While ascending triangles provide a profit target, that target is just an estimate. The price may far exceed that target, or fail to reach it.

Psychology of the Ascending Triangle

Like other chart patterns, ascending triangles indicate the psychology of the market participants underlying the price action. In this case, buyers repeatedly drive the price higher until it reaches the horizontal line at the top of the ascending triangle. The horizontal line represents a level of resistance—the point where sellers step in to return the price to lower levels.

As the price drops downward from the horizontal resistance level, buyers begin to show their resolve, and the price fails to reach the recent low, with the trend turning upward once again at a higher swing low. In other words, the upward-sloping trendline that forms the lower boundary of the ascending triangle is acting as support—the level where buyers jump in and prevent the price from falling any lower.

In a well-defined ascending triangle pattern, the price bounces between the horizontal resistance line and the lower trendline. The lines of the triangle eventually converge, setting the stage for a showdown between upward and downward pressure that could determine which direction the price will move out of the pattern. As it approaches the vertex of the triangle, the price will either break out above the resistance level, suggesting additional gains ahead, or it will fall below the support level, increasing the likelihood that the price will decline.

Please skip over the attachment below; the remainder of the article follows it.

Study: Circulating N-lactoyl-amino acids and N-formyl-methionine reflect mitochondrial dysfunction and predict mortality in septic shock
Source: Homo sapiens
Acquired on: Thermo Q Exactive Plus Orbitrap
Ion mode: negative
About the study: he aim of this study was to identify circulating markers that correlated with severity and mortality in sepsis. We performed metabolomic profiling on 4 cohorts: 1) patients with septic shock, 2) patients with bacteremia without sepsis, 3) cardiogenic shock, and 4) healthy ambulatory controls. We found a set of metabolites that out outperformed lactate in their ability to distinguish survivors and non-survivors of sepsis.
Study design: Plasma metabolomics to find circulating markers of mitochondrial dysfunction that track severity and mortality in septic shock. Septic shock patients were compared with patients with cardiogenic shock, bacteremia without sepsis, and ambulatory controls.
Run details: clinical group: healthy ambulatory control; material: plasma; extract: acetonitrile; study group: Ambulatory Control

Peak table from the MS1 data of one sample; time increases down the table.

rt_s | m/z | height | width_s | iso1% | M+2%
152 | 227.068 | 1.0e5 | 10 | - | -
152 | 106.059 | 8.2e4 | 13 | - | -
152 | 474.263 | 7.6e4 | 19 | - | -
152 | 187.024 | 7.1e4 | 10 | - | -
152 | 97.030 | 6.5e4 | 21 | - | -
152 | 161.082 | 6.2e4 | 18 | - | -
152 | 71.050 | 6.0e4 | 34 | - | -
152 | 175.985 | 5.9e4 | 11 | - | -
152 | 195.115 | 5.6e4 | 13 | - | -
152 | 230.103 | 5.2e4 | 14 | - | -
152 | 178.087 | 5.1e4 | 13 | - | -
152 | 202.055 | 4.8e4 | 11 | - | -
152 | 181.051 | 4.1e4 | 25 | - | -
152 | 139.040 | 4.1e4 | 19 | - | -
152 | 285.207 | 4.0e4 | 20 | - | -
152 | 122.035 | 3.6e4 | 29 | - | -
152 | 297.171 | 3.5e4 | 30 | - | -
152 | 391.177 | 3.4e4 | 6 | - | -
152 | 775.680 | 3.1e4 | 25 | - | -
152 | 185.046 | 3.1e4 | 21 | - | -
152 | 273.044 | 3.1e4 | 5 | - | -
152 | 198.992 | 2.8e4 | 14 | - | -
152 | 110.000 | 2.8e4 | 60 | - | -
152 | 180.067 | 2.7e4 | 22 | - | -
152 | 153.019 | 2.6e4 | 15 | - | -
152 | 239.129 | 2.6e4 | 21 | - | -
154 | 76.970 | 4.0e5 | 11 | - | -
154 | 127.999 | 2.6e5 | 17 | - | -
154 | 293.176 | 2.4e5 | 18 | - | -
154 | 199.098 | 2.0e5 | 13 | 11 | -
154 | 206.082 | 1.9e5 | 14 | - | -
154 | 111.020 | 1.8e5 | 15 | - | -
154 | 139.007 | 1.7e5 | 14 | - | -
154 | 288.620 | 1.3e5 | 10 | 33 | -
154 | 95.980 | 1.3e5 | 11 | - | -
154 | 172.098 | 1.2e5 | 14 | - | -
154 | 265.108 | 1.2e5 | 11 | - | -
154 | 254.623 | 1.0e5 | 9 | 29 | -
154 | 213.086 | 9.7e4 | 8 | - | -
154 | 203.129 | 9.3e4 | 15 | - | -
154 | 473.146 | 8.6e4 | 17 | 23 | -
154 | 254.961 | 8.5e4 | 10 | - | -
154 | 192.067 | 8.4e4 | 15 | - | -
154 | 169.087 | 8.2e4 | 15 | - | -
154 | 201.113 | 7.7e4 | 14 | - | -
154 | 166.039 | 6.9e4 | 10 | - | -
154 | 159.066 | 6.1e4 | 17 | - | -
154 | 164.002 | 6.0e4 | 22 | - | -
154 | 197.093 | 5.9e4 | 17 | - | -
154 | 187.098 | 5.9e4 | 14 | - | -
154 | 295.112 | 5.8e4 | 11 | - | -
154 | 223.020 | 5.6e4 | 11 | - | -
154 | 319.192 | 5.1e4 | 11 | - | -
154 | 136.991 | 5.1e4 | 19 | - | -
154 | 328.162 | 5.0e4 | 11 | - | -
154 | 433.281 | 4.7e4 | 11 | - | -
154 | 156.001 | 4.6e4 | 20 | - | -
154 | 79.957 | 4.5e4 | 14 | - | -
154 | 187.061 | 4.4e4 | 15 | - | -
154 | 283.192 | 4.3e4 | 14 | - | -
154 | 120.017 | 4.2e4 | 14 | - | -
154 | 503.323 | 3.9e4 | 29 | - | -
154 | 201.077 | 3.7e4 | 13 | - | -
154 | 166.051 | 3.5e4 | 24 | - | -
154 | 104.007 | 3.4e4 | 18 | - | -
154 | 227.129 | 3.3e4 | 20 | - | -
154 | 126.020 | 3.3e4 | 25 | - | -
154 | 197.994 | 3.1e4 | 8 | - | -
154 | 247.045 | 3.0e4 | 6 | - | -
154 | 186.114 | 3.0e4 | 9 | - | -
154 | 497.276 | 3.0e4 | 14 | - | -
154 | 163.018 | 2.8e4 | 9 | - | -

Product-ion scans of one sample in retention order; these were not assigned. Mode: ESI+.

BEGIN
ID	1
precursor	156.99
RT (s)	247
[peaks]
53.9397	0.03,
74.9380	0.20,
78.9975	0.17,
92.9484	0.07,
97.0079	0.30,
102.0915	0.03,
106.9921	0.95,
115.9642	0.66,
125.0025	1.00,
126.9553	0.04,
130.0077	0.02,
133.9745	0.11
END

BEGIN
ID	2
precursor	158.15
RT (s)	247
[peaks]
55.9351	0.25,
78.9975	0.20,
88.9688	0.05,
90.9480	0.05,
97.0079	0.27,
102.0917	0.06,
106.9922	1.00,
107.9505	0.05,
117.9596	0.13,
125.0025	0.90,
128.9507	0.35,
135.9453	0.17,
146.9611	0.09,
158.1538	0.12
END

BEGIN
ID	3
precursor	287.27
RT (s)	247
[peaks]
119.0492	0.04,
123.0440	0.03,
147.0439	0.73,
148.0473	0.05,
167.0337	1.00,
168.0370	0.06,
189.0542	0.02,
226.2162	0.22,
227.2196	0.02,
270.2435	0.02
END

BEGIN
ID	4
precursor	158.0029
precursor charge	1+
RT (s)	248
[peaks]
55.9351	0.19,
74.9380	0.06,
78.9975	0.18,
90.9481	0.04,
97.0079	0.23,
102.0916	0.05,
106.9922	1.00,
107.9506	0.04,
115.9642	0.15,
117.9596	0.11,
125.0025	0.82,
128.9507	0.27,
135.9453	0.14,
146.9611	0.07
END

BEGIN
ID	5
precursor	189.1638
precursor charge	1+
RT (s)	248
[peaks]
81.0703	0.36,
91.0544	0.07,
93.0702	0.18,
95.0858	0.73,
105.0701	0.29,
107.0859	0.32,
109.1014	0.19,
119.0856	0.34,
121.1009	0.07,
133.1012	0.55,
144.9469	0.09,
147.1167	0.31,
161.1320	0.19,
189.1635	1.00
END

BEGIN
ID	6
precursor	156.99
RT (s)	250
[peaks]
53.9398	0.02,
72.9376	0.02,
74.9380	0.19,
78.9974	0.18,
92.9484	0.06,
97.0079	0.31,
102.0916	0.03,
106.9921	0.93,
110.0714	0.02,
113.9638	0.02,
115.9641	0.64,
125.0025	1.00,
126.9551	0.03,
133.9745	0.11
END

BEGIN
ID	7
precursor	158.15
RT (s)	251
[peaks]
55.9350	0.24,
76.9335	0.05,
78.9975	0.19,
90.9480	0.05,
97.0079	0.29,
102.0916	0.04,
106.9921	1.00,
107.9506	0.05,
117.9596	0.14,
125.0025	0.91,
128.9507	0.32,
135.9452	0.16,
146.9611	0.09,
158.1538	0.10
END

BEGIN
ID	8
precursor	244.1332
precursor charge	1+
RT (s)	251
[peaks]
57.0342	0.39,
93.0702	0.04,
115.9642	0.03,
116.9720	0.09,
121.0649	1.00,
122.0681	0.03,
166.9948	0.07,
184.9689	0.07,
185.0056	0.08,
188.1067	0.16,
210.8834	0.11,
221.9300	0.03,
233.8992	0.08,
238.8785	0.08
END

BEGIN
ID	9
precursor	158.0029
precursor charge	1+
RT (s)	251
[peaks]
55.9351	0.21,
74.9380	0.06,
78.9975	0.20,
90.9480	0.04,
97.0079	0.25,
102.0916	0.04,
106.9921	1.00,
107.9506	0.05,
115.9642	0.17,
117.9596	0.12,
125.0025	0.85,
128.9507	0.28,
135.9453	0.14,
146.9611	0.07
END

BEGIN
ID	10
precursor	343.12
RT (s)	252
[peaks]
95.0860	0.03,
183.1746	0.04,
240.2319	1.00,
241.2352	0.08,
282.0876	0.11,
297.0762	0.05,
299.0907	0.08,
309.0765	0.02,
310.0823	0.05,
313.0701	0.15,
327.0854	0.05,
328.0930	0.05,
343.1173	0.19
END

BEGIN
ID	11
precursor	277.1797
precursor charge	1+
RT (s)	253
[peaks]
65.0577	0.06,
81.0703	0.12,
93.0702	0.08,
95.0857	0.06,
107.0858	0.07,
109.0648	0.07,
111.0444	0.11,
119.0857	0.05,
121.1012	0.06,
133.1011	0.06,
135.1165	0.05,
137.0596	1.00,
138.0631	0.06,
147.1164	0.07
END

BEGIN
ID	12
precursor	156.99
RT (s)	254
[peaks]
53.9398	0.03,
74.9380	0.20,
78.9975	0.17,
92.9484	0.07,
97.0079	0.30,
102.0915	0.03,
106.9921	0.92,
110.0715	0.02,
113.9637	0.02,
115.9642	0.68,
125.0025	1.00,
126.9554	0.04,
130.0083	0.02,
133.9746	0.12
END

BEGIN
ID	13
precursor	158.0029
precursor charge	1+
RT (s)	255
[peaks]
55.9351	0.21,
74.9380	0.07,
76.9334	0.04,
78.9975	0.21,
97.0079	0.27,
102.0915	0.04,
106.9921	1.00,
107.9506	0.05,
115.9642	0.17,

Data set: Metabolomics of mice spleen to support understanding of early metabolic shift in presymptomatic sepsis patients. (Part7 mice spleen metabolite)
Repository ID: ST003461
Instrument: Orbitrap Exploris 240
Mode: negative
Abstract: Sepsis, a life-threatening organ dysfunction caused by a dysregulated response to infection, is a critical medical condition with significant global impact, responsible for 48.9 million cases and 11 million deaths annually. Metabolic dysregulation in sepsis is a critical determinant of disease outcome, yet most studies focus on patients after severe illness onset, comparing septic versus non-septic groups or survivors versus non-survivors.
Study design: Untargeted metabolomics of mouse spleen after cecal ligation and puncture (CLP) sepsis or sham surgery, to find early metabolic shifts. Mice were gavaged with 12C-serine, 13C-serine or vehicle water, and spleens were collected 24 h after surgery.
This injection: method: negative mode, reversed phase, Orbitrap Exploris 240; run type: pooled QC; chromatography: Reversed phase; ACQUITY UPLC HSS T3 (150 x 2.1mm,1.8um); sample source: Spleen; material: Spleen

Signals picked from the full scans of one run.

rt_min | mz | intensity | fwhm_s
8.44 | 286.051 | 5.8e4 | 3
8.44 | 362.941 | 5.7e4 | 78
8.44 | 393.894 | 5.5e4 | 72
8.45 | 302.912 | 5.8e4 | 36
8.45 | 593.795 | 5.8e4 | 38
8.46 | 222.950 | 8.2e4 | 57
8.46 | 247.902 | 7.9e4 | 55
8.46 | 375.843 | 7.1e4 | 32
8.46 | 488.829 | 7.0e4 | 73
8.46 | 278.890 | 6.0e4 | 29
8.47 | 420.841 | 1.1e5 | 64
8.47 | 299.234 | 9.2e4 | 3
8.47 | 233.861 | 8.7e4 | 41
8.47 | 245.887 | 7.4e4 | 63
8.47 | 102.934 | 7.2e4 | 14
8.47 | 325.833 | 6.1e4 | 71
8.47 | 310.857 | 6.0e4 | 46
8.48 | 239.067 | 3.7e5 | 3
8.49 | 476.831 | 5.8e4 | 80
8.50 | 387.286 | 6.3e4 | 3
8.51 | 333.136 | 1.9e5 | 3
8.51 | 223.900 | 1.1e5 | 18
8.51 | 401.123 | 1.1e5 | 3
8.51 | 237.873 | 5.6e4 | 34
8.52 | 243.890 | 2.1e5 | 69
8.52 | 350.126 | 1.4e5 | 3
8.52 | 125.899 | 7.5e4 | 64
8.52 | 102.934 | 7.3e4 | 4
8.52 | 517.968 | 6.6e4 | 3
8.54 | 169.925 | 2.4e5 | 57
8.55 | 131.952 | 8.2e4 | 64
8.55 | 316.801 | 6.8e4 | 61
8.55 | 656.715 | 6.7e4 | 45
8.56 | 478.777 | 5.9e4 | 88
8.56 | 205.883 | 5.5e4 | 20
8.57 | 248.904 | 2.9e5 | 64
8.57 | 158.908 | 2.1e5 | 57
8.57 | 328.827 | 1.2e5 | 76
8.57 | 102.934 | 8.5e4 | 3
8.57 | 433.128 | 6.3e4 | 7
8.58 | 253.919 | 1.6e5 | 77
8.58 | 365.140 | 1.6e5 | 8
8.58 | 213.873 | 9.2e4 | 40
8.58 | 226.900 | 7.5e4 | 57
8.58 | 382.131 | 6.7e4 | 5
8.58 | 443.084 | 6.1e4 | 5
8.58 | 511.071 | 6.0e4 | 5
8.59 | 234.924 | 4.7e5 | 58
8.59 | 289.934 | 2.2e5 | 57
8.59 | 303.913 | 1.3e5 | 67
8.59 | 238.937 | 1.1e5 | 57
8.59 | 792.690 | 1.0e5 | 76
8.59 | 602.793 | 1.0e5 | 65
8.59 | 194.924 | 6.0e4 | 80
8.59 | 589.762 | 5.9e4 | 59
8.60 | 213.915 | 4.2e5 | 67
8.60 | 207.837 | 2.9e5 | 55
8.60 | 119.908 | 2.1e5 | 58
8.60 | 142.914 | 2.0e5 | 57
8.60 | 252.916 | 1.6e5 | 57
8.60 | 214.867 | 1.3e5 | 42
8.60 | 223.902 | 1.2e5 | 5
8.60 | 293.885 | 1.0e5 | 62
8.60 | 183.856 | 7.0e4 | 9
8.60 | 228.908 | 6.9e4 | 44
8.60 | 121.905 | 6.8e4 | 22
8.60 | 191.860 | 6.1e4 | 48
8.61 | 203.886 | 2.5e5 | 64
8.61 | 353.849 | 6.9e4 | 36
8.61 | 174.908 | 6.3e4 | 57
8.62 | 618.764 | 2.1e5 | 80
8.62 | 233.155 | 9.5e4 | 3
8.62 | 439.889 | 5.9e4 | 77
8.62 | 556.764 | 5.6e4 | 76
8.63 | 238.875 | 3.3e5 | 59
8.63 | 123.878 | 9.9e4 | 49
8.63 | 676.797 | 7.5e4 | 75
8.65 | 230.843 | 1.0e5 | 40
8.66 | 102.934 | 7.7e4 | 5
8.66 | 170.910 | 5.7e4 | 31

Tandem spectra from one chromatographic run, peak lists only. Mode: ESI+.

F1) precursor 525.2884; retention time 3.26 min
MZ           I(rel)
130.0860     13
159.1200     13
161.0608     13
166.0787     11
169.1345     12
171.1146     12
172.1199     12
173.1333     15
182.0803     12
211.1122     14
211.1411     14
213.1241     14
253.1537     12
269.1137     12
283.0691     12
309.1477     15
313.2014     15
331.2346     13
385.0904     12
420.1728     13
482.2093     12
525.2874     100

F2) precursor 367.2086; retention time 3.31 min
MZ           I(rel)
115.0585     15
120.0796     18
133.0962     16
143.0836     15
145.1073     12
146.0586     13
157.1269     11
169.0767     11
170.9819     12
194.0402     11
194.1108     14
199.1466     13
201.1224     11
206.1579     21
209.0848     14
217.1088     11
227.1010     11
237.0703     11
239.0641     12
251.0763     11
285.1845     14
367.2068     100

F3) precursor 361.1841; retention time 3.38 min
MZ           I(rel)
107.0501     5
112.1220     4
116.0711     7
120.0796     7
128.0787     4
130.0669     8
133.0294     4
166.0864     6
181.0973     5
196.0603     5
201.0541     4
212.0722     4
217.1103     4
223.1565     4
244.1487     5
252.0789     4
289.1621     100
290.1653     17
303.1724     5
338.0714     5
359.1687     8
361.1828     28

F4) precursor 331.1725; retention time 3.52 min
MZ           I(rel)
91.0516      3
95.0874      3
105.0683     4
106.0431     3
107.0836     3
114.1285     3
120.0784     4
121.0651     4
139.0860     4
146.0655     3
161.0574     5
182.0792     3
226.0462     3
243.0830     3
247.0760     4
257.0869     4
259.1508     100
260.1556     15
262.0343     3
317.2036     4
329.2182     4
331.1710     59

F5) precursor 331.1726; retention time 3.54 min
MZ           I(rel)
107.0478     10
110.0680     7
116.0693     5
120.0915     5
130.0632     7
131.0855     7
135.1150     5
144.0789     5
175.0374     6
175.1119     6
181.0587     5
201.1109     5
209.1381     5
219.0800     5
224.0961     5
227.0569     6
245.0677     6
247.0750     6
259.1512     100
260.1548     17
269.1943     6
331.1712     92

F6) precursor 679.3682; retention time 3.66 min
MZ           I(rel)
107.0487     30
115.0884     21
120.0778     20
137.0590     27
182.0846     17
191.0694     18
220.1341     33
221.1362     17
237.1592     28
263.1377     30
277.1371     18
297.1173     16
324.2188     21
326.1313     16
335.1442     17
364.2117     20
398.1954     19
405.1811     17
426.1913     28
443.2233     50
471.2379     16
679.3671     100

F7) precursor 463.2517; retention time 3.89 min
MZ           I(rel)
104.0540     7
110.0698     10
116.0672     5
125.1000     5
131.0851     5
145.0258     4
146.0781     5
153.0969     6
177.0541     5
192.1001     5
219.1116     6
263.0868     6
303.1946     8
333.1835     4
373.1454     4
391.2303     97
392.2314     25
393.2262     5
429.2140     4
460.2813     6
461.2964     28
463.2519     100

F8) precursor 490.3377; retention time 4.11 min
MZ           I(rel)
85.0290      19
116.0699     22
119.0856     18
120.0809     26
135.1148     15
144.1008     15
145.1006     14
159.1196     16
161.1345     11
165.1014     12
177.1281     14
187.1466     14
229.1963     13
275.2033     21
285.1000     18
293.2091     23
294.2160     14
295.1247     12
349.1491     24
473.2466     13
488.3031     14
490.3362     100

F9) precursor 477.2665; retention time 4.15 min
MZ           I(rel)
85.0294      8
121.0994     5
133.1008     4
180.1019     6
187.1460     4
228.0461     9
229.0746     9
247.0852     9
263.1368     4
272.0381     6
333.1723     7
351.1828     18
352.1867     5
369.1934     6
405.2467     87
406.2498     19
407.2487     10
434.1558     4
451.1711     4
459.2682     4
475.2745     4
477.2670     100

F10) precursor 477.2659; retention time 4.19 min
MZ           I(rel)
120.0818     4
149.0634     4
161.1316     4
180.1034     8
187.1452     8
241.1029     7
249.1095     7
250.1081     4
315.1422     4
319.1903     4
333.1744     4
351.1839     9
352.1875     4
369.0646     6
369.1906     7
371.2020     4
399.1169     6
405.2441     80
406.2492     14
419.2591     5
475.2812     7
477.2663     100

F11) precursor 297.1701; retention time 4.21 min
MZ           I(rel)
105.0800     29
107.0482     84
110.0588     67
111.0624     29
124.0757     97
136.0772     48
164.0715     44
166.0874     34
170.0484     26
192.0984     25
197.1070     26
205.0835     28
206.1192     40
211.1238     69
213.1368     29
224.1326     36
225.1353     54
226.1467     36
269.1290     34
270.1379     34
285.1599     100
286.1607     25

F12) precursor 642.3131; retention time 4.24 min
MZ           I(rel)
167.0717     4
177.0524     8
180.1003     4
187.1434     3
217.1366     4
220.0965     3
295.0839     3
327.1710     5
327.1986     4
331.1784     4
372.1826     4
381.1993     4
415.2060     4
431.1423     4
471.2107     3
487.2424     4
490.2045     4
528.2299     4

What Is a Continuation Pattern?

When you identify a continuation pattern on a chart, it suggests that the price of the asset has a greater likelihood of emerging from the pattern in the same direction that it was moving previously. There are several continuation patterns, including the ascending triangle, that technical analysts use as signals that the existing price trend will likely continue. Other examples of continuation patterns include flagspennants, and rectangles.

What Are Support and Resistance Levels?

Support and resistance levels represent points on a price chart where there is a likelihood of a letup or a reversal of the prevailing trend. Support occurs where a downtrend is expected to pause due to a concentration of demand, while resistance occurs where an uptrend is expected to pause due to a concentration of supply.1 In an ascending triangle pattern, the upward-sloping lower trendline indicates support, while the horizontal upper bound of the triangle represents resistance.

How Do You Trade the Ascending Triangle Chart Pattern?

Traders generally enter a position on a security when its price breaks above or below the boundaries of an ascending triangle. If the price jumps above the horizontal resistance level, it may be a good time to buy, while a move below the lower trendline suggests that selling or shorting the asset could be a profitable move. Traders often protect their positions by placing a stop loss outside the opposite side of the pattern. To determine a profit target, it can be useful to start at the breakout point and then add or subtract the height of the triangle at its thickest point.

The Bottom Line

An ascending triangle is a technical analysis chart pattern that occurs when the price of an asset fluctuates between a horizontal upper trendline and an upward-sloping lower trendline. Since the price has a tendency to break out in the same direction as the trend in place before the formation of the triangle, ascending triangles are often called continuation patterns. Traders often wait for the price to break above or below the pattern before entering a position. The ascending triangle pattern is particularly useful for traders because it suggests a clear entry point, profit target, and stop-loss level.